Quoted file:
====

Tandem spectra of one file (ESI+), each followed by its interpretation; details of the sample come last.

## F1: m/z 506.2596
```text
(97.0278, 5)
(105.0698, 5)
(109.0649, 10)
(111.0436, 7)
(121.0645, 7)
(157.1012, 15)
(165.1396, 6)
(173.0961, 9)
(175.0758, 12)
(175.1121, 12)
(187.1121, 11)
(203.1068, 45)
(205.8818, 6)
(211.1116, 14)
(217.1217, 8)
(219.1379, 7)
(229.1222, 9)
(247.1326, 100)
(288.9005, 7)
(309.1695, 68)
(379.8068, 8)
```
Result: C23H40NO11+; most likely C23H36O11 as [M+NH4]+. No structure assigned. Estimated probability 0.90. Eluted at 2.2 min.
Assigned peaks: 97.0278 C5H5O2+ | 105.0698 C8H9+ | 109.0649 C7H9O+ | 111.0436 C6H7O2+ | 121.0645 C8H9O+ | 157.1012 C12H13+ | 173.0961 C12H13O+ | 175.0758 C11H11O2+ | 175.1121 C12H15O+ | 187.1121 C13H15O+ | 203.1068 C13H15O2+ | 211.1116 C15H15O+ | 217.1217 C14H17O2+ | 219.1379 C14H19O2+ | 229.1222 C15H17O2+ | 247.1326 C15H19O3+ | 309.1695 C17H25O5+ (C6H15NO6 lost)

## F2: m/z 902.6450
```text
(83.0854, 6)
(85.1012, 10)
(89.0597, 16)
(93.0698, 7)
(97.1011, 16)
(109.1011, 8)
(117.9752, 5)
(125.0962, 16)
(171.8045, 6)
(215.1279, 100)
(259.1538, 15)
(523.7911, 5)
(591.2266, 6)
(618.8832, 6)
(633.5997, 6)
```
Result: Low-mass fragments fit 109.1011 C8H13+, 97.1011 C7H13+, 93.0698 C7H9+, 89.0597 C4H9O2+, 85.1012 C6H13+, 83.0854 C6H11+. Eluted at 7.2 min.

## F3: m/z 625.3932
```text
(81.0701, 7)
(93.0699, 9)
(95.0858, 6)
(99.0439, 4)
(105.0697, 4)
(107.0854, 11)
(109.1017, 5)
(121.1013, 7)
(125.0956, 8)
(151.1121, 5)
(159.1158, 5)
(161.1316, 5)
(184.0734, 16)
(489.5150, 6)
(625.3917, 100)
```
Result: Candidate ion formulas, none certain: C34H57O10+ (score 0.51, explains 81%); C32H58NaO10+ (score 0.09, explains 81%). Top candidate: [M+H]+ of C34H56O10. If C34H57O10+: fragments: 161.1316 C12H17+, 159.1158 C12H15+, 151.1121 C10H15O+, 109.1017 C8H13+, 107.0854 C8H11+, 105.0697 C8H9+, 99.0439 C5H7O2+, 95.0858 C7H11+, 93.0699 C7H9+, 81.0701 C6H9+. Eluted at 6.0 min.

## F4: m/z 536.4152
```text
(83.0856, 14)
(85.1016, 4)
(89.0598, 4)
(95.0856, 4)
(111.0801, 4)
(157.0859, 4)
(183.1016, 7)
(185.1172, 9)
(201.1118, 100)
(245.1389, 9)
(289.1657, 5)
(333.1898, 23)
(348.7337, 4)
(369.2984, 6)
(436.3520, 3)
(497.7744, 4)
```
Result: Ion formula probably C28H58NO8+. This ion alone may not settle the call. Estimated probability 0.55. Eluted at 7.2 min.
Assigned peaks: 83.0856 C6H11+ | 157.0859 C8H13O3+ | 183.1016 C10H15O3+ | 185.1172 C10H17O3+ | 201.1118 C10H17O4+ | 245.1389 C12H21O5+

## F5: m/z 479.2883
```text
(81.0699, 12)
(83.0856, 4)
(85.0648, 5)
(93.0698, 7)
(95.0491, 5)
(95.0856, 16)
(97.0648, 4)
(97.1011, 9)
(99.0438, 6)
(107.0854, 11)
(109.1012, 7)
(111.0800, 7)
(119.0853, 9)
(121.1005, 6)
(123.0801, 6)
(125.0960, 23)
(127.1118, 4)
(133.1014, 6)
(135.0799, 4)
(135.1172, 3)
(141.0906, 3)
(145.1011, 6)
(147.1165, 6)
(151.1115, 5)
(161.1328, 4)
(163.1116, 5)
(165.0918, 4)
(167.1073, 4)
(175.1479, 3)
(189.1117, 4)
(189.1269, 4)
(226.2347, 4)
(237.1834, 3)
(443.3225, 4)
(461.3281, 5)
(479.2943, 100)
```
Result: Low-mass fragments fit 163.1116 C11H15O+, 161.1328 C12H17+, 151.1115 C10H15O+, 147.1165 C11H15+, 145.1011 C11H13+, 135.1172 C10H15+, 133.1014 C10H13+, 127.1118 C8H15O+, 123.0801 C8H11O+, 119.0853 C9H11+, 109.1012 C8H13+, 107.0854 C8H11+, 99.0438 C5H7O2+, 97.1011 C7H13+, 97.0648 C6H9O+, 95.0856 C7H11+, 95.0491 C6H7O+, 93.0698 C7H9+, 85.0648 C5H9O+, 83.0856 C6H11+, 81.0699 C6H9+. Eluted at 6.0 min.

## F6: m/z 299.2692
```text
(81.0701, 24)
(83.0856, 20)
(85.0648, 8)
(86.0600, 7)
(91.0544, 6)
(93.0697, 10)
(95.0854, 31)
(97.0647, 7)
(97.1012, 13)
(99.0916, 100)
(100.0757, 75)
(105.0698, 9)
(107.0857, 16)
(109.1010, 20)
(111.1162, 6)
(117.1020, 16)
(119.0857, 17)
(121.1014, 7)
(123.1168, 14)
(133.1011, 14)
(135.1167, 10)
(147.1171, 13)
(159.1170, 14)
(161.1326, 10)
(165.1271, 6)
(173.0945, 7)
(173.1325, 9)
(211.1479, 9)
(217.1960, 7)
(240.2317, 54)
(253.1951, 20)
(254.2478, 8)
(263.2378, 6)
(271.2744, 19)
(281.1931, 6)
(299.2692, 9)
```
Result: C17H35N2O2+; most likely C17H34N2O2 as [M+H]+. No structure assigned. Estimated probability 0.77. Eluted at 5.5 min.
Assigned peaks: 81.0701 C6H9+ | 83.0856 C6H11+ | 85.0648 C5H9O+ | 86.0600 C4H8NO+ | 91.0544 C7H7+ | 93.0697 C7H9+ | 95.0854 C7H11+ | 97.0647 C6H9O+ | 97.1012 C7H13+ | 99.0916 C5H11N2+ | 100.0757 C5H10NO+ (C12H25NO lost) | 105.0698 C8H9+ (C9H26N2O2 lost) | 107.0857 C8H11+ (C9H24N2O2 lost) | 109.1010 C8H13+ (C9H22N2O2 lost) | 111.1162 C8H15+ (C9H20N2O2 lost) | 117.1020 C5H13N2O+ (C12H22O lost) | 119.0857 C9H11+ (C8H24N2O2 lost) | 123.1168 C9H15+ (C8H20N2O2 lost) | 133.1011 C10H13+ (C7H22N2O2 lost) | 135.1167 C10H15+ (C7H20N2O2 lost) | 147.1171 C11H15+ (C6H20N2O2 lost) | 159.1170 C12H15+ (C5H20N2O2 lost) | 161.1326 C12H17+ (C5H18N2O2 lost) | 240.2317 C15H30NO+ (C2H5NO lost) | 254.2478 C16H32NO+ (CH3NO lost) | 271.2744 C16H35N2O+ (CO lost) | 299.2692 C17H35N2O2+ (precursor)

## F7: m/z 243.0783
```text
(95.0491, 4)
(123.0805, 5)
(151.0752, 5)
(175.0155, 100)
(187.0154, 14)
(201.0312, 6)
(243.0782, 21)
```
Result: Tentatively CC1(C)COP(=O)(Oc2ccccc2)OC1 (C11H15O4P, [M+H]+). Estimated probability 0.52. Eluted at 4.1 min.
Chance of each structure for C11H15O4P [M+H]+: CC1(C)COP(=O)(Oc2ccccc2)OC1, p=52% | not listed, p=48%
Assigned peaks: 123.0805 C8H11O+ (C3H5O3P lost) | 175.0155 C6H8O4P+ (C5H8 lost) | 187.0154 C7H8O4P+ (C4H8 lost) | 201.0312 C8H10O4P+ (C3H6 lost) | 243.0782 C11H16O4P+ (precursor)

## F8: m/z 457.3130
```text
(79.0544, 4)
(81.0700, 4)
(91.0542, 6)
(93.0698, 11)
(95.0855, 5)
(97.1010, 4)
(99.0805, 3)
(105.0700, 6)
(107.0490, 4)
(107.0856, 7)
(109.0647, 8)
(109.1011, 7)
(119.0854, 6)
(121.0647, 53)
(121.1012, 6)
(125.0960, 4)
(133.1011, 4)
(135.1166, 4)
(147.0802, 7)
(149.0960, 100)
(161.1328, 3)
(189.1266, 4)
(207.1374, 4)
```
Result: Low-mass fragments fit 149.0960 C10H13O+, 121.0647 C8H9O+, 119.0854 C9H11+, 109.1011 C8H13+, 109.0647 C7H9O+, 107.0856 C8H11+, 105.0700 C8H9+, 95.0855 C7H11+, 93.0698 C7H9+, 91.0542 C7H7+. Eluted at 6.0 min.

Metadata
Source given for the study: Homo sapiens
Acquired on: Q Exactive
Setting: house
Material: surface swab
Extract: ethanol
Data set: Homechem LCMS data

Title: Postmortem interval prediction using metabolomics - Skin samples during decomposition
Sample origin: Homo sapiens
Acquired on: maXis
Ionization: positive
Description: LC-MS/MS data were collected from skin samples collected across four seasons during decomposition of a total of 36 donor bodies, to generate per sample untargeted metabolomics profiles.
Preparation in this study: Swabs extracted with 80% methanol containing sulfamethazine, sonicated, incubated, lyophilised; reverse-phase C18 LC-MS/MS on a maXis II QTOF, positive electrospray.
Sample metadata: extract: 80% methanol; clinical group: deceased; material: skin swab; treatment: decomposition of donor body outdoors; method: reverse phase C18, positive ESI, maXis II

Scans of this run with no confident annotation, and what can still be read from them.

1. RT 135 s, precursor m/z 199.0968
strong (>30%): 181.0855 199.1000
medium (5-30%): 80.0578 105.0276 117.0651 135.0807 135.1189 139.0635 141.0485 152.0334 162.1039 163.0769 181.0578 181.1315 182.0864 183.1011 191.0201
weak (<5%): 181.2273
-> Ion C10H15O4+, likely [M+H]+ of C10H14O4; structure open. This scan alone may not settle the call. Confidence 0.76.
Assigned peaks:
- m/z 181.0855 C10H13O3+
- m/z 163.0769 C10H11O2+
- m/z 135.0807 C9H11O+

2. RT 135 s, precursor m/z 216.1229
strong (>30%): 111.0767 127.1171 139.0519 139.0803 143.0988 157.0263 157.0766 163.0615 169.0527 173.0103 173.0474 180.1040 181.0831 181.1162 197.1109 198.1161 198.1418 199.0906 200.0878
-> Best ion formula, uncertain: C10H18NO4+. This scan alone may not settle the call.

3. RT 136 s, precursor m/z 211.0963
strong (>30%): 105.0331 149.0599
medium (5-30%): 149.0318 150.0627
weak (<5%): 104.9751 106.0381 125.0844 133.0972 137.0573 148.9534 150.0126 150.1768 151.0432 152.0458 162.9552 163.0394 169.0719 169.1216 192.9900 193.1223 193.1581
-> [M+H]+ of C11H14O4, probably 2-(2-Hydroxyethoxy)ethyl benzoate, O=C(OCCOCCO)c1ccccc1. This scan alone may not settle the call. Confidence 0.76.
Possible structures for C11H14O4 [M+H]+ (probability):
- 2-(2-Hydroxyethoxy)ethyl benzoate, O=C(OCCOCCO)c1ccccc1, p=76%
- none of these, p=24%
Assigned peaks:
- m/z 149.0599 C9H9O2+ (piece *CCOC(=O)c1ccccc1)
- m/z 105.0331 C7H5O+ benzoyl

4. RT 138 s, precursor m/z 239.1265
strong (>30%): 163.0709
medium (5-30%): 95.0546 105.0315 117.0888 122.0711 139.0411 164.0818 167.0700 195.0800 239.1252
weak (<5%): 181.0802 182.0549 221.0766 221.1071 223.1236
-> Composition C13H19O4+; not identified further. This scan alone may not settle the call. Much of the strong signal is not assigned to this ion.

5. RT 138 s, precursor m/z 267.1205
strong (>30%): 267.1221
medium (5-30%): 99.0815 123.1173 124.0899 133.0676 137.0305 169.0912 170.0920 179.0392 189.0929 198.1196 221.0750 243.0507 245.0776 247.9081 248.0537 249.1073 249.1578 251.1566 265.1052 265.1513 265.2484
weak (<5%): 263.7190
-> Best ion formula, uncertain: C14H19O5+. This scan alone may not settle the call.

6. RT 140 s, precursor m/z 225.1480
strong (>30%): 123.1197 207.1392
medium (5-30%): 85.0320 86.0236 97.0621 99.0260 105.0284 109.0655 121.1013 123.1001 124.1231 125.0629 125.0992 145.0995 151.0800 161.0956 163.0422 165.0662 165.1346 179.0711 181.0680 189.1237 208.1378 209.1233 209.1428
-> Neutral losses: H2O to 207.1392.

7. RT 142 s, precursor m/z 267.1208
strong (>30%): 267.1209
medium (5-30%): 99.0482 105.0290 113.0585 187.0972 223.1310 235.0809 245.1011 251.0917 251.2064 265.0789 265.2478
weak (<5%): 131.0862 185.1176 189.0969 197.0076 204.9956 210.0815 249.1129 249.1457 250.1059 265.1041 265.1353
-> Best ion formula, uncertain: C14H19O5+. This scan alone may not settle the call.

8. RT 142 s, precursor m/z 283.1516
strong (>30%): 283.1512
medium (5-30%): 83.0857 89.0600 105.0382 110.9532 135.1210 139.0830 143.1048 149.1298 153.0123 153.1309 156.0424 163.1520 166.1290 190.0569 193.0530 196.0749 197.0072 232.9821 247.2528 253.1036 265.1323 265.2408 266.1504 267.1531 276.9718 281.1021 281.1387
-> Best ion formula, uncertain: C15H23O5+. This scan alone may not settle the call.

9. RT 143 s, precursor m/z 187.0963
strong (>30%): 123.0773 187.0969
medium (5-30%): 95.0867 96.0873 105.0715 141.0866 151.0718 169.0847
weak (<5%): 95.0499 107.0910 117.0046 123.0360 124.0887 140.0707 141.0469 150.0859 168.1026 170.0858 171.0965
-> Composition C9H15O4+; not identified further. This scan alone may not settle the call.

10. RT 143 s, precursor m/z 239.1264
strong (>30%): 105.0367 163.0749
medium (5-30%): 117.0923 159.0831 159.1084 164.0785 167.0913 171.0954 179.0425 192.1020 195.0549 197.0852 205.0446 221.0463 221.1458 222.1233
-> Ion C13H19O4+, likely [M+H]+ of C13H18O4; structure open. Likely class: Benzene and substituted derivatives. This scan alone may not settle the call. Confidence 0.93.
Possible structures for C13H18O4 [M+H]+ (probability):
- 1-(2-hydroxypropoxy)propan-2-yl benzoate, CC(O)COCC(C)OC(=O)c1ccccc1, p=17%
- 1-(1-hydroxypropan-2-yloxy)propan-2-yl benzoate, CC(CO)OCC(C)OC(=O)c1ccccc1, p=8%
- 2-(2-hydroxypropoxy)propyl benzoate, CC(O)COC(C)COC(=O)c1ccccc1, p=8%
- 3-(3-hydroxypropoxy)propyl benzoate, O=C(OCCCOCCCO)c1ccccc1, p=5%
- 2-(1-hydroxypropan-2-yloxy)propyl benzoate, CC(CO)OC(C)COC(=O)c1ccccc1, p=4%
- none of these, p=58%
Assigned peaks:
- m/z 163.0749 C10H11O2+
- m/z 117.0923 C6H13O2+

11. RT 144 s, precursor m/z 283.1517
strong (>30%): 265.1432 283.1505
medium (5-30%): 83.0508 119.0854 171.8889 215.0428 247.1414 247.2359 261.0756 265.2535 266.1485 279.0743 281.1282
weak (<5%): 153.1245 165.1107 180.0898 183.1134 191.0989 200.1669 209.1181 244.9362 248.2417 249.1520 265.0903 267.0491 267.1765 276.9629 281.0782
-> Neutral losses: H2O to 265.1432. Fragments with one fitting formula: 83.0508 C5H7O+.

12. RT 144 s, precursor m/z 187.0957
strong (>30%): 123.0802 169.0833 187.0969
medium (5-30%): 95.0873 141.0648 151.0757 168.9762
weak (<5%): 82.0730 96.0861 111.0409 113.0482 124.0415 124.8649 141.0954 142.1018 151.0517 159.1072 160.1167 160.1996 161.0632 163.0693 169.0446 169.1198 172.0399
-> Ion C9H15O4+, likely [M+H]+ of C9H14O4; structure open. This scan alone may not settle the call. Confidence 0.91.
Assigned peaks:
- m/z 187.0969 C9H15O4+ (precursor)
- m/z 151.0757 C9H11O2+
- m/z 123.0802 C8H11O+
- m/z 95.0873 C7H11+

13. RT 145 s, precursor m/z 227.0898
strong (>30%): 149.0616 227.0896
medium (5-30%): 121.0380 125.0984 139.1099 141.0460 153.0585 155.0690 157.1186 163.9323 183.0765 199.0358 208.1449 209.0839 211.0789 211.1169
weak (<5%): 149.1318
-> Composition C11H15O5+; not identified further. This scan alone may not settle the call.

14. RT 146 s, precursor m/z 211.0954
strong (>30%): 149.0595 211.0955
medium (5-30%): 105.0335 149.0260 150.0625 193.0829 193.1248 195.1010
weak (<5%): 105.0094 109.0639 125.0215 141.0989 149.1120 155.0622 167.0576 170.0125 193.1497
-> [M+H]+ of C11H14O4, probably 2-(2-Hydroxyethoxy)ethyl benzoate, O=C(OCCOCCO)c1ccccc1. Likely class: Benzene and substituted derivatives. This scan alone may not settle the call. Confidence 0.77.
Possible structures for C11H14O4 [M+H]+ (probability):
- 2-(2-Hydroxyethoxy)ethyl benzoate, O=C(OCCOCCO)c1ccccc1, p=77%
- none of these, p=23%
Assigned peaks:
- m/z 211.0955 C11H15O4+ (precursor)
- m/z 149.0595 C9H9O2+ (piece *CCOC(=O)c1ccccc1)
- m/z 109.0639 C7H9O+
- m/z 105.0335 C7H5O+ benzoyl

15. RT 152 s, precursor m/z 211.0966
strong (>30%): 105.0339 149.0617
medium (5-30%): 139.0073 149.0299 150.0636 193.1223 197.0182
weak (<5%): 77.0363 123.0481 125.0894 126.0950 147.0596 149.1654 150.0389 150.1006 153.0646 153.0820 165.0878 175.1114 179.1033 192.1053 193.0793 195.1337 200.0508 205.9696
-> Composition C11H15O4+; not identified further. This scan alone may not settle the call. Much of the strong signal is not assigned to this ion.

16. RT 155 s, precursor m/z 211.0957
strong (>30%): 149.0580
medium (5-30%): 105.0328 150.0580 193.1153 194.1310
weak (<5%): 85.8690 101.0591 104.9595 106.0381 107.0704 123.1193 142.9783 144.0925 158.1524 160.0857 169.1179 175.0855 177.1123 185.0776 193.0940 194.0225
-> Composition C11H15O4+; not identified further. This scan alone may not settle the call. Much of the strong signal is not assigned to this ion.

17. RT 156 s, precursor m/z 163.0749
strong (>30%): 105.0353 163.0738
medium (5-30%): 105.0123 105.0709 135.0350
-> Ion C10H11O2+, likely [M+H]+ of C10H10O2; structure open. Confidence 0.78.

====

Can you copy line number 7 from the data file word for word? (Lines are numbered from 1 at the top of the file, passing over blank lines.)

(111.0436, 7)